The last article I wrote was about the Boston Boat that came to Camden from 1833 to 1935. I regret that I never had a ride on the boats or the trolley cars. I did see them both,but was not old enough that I was taken on a ride. Also the Great Depression was on and most people did not have the money to go anywhere.
In order to have these large steamers stop in places from Boston to Bangor, there had to be steamboat wharves. Camden had one at the end of a road off Sea Street, where the town launching ramp is now located, and the road is called Steamboat Landing.
The first wharf in Camden was totally destroyed by fire Aug. 1, 1924 and a new one was rebuilt that fall and winter. Completion was early in 1925. The first one was fancy with turrets and the second quite plain. The large building sat on many pilings, dredged deep into the bottom of the harbor.
As steamboats had gone out, and trucks were coming in, the wharf was empty when the Camden Shipbuilding & Marine Railways Co. started up to build for the World War II shipbuilding effort.
They used it for a mold loft. After the war was over, the Camden Cabin Company used it. In the 1950s it was empty again and it was rented it to the Heillioffs for a lobster holding and packing plant. After three years, the building was getting very old and tired. The lobster plant owners overloaded it with thousands of lobsters and their holding tanks. One night, the floor gave way, and the lobsters all went down into their natural habitat. The renters gave up the business, then and there.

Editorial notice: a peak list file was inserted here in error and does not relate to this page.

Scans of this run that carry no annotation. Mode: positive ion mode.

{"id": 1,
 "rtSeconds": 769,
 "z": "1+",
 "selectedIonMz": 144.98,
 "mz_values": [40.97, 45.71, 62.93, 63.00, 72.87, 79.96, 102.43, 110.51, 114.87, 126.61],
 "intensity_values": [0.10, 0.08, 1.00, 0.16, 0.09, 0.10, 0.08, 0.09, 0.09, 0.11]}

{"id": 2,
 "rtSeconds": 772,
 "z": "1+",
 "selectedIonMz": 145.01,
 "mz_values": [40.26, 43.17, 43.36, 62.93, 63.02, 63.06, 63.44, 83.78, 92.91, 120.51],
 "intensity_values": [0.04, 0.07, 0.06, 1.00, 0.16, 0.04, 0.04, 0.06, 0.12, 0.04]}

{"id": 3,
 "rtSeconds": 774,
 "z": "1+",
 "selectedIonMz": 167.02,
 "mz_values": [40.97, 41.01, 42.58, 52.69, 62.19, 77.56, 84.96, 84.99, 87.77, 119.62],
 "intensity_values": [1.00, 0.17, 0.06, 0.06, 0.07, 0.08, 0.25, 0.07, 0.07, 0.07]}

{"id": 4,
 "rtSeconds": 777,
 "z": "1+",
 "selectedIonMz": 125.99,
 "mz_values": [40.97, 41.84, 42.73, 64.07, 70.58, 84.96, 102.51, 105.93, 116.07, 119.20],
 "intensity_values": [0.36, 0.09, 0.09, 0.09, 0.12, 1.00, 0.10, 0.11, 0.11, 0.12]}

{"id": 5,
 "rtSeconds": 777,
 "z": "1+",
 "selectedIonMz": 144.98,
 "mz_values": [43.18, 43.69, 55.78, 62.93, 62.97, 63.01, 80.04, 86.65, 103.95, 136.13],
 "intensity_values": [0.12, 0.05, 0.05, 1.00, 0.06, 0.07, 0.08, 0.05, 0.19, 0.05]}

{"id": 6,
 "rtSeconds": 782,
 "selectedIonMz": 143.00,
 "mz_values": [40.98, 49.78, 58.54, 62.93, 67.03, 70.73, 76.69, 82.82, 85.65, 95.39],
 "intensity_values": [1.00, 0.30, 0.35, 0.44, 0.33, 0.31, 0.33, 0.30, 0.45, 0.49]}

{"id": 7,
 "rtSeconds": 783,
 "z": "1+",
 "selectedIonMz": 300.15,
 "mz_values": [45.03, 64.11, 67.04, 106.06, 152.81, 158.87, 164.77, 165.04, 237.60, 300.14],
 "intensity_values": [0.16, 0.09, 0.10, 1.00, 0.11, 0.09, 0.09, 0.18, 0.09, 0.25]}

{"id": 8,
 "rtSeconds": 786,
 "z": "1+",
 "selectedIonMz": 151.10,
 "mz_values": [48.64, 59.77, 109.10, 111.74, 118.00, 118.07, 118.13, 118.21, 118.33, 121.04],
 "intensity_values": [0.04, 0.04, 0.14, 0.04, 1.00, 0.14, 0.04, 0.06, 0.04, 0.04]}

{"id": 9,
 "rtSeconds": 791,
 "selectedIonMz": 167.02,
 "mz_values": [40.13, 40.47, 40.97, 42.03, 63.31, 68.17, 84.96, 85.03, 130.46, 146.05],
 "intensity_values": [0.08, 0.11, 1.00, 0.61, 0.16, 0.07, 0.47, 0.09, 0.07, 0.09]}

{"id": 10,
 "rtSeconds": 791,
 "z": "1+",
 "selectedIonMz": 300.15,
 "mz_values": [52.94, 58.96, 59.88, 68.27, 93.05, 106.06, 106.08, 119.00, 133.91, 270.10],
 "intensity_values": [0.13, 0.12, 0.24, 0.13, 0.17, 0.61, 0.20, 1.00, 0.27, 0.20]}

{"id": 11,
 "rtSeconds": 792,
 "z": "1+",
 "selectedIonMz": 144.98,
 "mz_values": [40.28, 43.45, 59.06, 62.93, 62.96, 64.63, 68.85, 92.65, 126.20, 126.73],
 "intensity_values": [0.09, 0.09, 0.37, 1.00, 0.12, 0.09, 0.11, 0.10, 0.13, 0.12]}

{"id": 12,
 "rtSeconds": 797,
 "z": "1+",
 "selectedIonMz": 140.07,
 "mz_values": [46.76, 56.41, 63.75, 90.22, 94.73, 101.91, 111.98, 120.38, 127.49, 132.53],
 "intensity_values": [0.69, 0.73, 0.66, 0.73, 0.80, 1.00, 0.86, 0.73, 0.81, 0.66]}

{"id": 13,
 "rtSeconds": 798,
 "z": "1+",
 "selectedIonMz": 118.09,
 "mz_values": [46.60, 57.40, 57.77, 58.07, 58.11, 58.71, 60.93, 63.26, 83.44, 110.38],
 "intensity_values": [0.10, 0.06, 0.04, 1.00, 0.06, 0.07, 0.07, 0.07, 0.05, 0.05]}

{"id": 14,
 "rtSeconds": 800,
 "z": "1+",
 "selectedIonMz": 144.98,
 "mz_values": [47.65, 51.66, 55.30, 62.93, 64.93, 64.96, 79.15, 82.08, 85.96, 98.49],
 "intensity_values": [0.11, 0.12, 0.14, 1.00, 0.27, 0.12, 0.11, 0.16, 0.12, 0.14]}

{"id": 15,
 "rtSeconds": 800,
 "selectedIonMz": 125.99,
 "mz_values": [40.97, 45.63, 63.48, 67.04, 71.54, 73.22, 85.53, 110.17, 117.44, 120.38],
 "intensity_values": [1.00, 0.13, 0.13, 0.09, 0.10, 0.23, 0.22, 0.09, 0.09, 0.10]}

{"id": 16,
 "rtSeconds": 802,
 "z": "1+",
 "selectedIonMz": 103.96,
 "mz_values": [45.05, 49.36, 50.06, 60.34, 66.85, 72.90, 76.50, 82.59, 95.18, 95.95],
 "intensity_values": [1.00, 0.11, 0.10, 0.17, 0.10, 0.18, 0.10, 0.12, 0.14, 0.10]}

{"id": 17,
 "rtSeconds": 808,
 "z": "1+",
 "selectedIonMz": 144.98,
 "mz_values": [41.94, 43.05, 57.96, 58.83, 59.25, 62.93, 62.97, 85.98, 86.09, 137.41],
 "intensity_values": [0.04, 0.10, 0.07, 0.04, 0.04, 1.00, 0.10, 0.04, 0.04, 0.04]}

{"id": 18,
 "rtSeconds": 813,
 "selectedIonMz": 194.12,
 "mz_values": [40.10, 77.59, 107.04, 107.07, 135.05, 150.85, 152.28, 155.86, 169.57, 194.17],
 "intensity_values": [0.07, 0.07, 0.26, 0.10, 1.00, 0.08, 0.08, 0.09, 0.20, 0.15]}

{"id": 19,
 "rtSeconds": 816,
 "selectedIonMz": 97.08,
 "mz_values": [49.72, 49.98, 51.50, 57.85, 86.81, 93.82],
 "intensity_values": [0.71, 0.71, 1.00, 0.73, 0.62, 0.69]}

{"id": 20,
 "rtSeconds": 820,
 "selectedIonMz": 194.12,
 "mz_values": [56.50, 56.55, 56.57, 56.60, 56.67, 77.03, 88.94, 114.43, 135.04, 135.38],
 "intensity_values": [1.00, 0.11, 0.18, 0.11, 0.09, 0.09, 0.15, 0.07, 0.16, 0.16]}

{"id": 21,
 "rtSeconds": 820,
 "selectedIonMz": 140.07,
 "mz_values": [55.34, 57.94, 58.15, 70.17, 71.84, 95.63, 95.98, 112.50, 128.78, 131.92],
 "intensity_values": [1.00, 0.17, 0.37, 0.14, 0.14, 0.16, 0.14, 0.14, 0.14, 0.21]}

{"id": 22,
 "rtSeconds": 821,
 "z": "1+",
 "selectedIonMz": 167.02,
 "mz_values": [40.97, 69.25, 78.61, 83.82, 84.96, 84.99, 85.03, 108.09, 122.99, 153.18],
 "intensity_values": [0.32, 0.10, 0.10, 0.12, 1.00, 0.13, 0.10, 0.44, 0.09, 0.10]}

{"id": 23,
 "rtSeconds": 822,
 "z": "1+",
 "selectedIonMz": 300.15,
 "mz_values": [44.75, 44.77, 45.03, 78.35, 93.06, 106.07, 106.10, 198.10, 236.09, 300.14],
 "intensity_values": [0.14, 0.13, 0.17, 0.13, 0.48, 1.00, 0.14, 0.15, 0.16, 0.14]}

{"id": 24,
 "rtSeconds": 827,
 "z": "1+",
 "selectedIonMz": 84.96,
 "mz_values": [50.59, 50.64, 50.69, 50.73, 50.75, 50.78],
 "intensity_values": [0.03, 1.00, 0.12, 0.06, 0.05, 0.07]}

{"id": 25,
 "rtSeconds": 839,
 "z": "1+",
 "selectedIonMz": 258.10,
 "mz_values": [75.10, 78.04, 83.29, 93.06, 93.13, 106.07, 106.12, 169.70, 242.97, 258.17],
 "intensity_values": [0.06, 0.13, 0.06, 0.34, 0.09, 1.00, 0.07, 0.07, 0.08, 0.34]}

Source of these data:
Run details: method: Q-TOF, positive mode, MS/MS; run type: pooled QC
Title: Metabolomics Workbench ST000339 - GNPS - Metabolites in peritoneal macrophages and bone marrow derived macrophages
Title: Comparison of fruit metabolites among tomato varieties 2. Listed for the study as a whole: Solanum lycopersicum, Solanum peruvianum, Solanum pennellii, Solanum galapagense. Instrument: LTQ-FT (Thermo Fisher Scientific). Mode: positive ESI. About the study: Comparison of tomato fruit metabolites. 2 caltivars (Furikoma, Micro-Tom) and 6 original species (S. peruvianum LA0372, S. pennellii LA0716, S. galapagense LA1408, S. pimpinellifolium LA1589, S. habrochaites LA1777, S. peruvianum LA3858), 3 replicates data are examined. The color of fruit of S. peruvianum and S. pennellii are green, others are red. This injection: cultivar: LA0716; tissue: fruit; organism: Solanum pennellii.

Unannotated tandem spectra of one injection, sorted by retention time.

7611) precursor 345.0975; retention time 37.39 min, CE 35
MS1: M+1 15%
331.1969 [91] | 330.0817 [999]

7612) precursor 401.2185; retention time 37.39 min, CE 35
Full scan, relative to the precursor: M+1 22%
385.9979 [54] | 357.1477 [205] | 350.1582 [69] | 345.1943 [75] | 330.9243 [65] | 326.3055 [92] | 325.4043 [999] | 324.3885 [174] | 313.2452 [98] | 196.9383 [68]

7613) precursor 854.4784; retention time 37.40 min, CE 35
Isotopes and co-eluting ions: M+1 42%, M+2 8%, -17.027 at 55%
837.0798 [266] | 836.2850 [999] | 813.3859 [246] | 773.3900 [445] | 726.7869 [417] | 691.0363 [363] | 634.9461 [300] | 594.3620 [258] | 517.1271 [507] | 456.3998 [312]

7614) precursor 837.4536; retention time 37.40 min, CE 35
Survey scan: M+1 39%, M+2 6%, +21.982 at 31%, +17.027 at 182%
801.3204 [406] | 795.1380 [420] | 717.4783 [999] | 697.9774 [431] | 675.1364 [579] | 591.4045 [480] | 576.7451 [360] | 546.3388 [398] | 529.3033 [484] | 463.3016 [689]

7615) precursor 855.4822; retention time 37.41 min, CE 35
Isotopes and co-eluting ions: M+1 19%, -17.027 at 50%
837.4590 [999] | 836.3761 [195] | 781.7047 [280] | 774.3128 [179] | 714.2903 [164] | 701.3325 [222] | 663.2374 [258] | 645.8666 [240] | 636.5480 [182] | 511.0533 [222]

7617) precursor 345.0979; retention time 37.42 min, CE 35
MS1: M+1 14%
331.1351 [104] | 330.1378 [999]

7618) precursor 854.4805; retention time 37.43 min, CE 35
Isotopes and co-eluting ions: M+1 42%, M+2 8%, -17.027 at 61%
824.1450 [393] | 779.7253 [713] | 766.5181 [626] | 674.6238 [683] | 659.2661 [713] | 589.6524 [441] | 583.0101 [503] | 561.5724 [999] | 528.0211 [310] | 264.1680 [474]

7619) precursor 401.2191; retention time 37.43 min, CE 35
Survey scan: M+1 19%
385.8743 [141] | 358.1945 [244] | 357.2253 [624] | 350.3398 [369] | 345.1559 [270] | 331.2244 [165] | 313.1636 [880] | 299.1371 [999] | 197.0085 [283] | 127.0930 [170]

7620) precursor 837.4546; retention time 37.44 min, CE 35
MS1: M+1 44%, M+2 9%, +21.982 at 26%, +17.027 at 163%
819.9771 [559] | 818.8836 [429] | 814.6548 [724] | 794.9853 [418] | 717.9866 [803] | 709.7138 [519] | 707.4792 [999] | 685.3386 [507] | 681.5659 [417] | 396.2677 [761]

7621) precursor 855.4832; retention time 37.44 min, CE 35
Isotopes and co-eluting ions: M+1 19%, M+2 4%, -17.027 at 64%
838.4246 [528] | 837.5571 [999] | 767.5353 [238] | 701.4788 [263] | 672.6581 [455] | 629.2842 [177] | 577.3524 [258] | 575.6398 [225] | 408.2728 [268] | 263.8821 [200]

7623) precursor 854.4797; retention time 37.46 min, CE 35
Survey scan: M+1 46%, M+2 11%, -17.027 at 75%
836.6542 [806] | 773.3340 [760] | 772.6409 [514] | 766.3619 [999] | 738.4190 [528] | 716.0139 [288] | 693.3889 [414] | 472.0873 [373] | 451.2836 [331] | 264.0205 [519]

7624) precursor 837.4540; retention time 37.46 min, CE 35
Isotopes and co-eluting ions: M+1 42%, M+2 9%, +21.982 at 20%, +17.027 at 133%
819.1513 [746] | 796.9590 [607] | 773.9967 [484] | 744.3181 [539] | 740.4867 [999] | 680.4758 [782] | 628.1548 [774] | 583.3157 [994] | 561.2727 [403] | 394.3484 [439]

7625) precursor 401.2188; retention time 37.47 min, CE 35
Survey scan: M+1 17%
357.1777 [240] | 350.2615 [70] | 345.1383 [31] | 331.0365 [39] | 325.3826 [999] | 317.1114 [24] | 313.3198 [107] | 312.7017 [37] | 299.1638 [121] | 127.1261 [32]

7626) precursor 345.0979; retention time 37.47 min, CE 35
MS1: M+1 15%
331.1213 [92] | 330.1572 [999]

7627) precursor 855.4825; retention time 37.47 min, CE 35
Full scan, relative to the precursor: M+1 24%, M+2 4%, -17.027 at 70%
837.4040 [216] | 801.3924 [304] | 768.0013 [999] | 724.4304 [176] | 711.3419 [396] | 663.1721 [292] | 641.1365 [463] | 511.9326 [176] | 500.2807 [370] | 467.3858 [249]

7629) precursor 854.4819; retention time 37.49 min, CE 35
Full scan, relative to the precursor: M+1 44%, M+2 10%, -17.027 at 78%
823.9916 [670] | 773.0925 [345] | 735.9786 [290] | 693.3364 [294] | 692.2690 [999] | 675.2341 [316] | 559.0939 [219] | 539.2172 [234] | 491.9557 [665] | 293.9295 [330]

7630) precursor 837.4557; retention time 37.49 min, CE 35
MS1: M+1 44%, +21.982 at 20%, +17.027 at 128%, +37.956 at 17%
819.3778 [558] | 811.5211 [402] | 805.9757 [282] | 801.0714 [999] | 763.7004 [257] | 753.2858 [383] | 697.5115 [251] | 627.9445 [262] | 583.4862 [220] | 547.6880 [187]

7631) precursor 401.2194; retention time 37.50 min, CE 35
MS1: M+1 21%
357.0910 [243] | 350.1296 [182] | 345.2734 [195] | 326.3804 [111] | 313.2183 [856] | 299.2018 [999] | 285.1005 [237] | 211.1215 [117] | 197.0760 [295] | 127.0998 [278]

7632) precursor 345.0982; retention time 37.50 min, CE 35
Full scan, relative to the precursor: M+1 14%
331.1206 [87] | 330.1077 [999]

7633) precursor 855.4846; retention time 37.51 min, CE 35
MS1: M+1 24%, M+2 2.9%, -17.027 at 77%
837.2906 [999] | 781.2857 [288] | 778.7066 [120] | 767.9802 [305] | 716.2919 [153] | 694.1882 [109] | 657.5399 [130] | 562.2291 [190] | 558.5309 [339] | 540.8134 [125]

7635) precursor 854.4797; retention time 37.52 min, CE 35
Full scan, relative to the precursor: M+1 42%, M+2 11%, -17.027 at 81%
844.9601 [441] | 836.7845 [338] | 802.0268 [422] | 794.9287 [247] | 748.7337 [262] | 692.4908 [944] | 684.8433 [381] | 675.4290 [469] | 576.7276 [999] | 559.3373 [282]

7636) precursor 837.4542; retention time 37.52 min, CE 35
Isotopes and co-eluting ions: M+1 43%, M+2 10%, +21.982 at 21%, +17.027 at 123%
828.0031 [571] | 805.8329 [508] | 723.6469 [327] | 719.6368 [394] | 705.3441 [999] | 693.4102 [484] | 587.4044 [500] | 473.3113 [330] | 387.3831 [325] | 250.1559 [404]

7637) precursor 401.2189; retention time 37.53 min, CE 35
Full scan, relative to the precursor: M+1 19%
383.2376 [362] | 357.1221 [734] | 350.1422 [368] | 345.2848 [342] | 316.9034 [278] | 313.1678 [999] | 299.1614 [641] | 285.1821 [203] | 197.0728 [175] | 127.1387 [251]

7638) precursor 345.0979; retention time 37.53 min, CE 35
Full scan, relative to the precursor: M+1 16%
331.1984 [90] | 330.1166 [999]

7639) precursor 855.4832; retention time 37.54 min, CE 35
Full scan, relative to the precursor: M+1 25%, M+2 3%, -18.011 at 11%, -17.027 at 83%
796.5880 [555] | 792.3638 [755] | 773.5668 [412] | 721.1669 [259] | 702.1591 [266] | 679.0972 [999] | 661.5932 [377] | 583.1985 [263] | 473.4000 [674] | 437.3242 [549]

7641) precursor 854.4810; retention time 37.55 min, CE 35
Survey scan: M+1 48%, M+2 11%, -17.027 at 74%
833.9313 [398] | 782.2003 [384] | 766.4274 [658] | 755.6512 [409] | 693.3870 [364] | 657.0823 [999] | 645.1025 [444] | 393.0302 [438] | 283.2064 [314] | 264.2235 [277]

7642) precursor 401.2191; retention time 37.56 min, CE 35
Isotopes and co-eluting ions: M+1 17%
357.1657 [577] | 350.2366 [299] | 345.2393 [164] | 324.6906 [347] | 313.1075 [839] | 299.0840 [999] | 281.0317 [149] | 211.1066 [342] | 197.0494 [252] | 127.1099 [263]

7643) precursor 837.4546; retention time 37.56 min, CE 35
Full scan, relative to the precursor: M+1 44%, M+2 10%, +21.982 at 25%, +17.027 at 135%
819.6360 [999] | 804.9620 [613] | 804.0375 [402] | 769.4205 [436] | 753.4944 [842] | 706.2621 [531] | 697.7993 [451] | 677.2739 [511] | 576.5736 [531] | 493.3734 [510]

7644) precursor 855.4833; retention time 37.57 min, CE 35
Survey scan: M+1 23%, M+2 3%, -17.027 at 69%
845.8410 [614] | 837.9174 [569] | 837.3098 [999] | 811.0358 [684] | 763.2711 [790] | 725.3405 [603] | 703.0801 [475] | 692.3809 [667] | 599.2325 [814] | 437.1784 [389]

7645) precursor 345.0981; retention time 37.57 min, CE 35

The old steamship wharf just sat and rotted away. The pilings began coming loose and floated on the water.
Soon, the Shipyard decided it was a menace to navigation with all that flotsam and jetsam. At a special town meeting on May 11, 1959, the townspeople voted to burn it. For the next three days, they salvaged what lumber was good enough. On May 15, Mr. Andrew Sides, a former vice president of the Eastern Steamship Lines, had the honor of lighting the oil soaked ropes, so it could burn down.
It burned for three days, hating to give up the ghost. Then some of the pilings had to be removed… along with many fond memories. That way of life was gone forever.
Barbara F. Dyer has lived in Camden all her life, so far.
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